Archive for February, 2012

Interview with Carol-Anne Ryce-Paul: Multidisciplinary Creative Designer

This week’s Designing for Good Interview is with Carol-Anne Ryce-Paul, a Graphic Designer at Sesame Workshop, the nonprofit educational organization behind Sesame Street. She has studied at both Parsons School of Design in New York and the School of Visual Arts.  

DF: As someone who has worked in the non-profit industry, how has design impacted the causes and organizations you are involved with?

CR: Design is crucial to our call to action and to the presentation of our work. Our sponsorship, corporate collaborations and our internal understanding of our global work is enhanced by a good, clean and clear design approach. Our message must be enhanced by, not made fuzzy by the use of design.

DF: What are your thoughts on how your organization would function with poor, default, unthoughtful design and branding?

CR:  Until recently (the past 10 years) the use of poor design choices and even the confusion about the name of the organization in relation to its most well known product, created brand confusion which lead to poor results in sponsorship/fundraising and collaborative efforts.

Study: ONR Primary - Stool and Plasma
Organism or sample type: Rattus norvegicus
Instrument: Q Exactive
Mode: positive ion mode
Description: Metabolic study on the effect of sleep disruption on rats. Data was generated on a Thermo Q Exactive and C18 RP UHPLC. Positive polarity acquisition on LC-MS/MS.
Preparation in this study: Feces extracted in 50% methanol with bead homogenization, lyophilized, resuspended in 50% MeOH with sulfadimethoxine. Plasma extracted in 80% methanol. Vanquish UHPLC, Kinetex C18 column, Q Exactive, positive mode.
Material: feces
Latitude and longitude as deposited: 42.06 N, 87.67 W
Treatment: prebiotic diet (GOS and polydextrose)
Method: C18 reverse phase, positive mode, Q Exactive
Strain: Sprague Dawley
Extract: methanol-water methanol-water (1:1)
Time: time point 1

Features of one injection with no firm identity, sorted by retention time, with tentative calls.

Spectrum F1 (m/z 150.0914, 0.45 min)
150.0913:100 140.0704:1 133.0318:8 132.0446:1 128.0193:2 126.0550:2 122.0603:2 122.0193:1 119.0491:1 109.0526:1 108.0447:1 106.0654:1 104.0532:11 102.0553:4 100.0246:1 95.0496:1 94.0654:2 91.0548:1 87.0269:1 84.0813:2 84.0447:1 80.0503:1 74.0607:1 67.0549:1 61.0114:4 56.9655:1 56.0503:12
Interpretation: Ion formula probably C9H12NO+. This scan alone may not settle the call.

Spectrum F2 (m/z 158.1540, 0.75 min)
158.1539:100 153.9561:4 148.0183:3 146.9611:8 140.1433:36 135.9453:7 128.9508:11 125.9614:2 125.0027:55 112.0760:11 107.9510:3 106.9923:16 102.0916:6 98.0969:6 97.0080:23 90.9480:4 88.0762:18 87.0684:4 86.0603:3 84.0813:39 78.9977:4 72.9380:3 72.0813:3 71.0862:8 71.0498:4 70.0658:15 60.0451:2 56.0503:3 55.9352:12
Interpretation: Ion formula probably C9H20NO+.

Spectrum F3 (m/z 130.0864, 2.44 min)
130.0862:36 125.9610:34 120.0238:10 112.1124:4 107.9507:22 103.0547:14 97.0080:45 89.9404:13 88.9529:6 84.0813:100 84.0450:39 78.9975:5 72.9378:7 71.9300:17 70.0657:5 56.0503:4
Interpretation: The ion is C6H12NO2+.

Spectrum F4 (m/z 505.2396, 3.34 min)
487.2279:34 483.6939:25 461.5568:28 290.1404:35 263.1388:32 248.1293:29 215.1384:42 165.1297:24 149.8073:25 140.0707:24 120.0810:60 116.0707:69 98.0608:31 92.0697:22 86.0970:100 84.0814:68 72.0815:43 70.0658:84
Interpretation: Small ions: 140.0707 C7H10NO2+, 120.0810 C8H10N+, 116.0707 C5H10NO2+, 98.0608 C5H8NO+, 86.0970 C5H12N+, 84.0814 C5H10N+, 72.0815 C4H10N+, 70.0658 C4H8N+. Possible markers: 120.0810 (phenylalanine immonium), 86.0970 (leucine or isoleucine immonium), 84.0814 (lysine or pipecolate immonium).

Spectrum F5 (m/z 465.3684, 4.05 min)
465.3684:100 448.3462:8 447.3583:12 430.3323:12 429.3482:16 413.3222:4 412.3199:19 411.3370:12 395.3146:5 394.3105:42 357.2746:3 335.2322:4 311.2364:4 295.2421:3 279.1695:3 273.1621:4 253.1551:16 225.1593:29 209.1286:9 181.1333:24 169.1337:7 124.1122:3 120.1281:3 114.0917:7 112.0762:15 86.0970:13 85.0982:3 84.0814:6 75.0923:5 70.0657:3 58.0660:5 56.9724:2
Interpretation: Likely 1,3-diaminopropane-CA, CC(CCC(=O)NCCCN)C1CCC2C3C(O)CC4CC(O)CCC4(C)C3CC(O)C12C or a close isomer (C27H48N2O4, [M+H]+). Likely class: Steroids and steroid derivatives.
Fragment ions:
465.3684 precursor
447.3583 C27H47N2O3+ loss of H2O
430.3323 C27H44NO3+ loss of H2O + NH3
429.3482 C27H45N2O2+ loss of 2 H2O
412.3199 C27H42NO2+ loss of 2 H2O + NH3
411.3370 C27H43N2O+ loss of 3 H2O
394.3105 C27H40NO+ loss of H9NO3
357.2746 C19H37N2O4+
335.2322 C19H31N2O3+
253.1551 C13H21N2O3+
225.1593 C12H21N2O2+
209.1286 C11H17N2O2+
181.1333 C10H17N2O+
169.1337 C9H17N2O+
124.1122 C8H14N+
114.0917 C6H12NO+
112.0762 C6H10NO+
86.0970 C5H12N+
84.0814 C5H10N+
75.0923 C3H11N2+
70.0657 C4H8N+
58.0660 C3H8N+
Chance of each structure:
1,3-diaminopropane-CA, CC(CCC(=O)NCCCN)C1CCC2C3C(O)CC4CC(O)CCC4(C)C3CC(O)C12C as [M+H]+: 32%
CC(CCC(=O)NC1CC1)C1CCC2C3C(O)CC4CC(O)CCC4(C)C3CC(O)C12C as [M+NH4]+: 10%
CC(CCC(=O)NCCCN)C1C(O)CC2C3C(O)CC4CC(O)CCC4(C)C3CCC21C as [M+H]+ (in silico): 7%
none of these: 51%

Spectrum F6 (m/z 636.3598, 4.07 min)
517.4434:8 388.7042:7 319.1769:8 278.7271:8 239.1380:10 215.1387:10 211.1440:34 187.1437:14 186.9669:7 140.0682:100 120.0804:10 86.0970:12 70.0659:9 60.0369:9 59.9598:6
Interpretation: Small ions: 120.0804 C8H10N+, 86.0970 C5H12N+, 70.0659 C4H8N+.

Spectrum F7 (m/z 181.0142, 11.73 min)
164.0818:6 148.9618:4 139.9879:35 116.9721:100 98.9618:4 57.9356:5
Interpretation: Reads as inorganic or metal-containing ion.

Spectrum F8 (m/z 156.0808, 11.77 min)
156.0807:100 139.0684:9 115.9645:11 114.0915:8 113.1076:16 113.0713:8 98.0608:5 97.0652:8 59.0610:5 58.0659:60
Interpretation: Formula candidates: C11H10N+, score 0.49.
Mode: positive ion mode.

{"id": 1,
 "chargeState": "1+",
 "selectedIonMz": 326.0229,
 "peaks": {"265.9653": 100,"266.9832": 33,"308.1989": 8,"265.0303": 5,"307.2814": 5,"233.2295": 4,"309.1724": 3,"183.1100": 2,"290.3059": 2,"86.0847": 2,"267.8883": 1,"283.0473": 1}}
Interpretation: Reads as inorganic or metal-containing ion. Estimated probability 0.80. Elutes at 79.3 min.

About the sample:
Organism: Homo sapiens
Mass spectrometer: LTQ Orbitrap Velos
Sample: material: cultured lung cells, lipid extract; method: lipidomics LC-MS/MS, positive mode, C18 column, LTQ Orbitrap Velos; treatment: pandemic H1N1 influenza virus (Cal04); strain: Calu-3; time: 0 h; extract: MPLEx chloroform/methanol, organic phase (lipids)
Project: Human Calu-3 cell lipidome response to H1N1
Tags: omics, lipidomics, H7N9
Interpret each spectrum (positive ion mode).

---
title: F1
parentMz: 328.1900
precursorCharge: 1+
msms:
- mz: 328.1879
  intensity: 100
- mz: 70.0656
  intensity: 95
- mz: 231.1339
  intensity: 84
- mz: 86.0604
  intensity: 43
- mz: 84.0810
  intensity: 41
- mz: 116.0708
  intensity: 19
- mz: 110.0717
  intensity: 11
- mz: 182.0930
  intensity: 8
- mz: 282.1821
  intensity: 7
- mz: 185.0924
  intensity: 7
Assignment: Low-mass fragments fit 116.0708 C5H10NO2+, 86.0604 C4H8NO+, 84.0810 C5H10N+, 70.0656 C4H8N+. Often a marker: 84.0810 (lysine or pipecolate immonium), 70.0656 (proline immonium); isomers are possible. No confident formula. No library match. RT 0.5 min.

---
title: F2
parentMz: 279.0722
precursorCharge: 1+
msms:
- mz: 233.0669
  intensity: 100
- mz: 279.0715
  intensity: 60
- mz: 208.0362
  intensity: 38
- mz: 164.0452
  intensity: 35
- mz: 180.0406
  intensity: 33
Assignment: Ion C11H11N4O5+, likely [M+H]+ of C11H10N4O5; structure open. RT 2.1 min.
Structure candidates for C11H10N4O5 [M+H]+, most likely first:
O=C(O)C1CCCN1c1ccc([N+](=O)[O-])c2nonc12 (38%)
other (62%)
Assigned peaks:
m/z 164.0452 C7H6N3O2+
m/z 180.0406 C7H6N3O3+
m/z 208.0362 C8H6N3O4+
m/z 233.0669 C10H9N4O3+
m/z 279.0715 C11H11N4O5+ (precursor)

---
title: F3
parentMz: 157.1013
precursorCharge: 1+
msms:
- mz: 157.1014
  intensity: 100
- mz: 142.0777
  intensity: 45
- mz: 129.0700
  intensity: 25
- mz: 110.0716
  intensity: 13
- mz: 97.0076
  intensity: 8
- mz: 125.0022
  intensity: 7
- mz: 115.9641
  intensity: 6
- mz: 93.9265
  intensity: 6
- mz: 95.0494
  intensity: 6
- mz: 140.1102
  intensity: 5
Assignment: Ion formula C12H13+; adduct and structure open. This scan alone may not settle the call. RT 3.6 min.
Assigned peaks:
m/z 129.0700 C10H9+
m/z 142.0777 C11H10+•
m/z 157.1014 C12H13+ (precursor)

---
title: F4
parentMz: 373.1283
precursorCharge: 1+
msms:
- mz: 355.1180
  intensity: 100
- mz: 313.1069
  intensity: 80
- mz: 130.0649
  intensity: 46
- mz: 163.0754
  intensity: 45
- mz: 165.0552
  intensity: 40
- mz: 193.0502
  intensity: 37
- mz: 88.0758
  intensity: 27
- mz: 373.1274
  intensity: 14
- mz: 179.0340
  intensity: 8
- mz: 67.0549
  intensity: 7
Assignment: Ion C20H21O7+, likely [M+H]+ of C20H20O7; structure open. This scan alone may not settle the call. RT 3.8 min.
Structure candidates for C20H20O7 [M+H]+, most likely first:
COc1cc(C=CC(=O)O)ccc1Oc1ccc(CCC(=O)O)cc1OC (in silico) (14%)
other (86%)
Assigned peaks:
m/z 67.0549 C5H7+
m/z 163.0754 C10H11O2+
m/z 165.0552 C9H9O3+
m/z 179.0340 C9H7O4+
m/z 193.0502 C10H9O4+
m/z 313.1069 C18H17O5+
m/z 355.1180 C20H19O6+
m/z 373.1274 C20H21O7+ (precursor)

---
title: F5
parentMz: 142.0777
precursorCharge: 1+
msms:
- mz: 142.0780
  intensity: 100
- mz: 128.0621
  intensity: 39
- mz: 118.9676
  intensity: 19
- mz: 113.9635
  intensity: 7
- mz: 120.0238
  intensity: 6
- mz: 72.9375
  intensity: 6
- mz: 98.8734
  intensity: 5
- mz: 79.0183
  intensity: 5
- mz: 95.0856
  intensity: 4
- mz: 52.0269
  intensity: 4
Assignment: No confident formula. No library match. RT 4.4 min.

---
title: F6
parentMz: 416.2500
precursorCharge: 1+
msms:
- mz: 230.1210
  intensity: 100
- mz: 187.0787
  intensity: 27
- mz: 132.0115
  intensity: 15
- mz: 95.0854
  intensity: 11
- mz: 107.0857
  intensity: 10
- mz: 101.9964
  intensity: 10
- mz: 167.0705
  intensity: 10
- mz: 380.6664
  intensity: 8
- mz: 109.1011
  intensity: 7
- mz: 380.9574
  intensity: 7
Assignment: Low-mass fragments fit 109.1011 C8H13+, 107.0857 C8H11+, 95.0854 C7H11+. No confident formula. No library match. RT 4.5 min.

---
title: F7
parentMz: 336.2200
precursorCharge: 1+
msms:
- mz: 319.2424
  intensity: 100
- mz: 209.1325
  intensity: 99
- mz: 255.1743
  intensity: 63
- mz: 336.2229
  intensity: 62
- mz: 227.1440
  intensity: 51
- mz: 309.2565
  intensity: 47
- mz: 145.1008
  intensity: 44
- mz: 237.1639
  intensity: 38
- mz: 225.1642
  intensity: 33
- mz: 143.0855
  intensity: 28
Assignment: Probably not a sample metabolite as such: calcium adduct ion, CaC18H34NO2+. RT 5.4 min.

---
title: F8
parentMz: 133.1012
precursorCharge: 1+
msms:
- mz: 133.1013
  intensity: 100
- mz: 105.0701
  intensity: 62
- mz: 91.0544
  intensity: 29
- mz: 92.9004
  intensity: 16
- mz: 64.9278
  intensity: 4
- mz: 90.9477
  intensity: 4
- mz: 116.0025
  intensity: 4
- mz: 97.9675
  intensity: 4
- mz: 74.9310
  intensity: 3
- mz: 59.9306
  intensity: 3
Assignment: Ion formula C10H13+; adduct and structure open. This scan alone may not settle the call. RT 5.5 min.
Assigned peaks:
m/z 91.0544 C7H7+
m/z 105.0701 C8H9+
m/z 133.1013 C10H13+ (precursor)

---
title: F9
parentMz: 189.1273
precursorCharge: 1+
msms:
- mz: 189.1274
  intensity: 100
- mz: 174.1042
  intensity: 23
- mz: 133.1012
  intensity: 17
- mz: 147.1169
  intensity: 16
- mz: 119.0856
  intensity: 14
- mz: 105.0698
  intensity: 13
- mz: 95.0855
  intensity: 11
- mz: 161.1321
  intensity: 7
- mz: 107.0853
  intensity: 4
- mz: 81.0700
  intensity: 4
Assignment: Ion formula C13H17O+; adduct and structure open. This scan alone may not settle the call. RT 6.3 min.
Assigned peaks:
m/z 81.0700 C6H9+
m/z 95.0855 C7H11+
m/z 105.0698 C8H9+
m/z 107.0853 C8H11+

DF: Do you feel that non-profits, social enterprises and grassroots initiatives can survive and compete for attention with the visual branding of large companies?

CR: Of course! Design should not be the way you do your work, but like everything else in business, an adjunct to the way your business and brand succeeds and is represented/accepted in the world. It is the choice of design, the strategy, and the consistent use of a design choice that best works for the organization that is key.

DF: In your opinion, should all designers have some sustainability or social conscious in their practice and philosophy?

CR: Well, personally, I believe all humans should have a sustainable and social practice in their daily lives. Once that is established, the way design is practiced and implemented will be more than a philosophy.

DF: Do you think that a physical storefront (or space or studio) dedicated to offering design services for “good” would be a useful idea?

In this day and age physical storefronts are needed only for actual product transfers. Virtual services don’t need storefronts as they may not even reach those most in need; and good design services may profit most from a direct and smart marketing strategy.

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02 2012

Interview with Steve Virtue: Public Affairs Specialist

This week’s Designing for Good Interview is with Steve Virtue, Director of Communications at PDAC and former Marketing and Communications at OCAD University, who has a background in political management, higher education, and government policy development.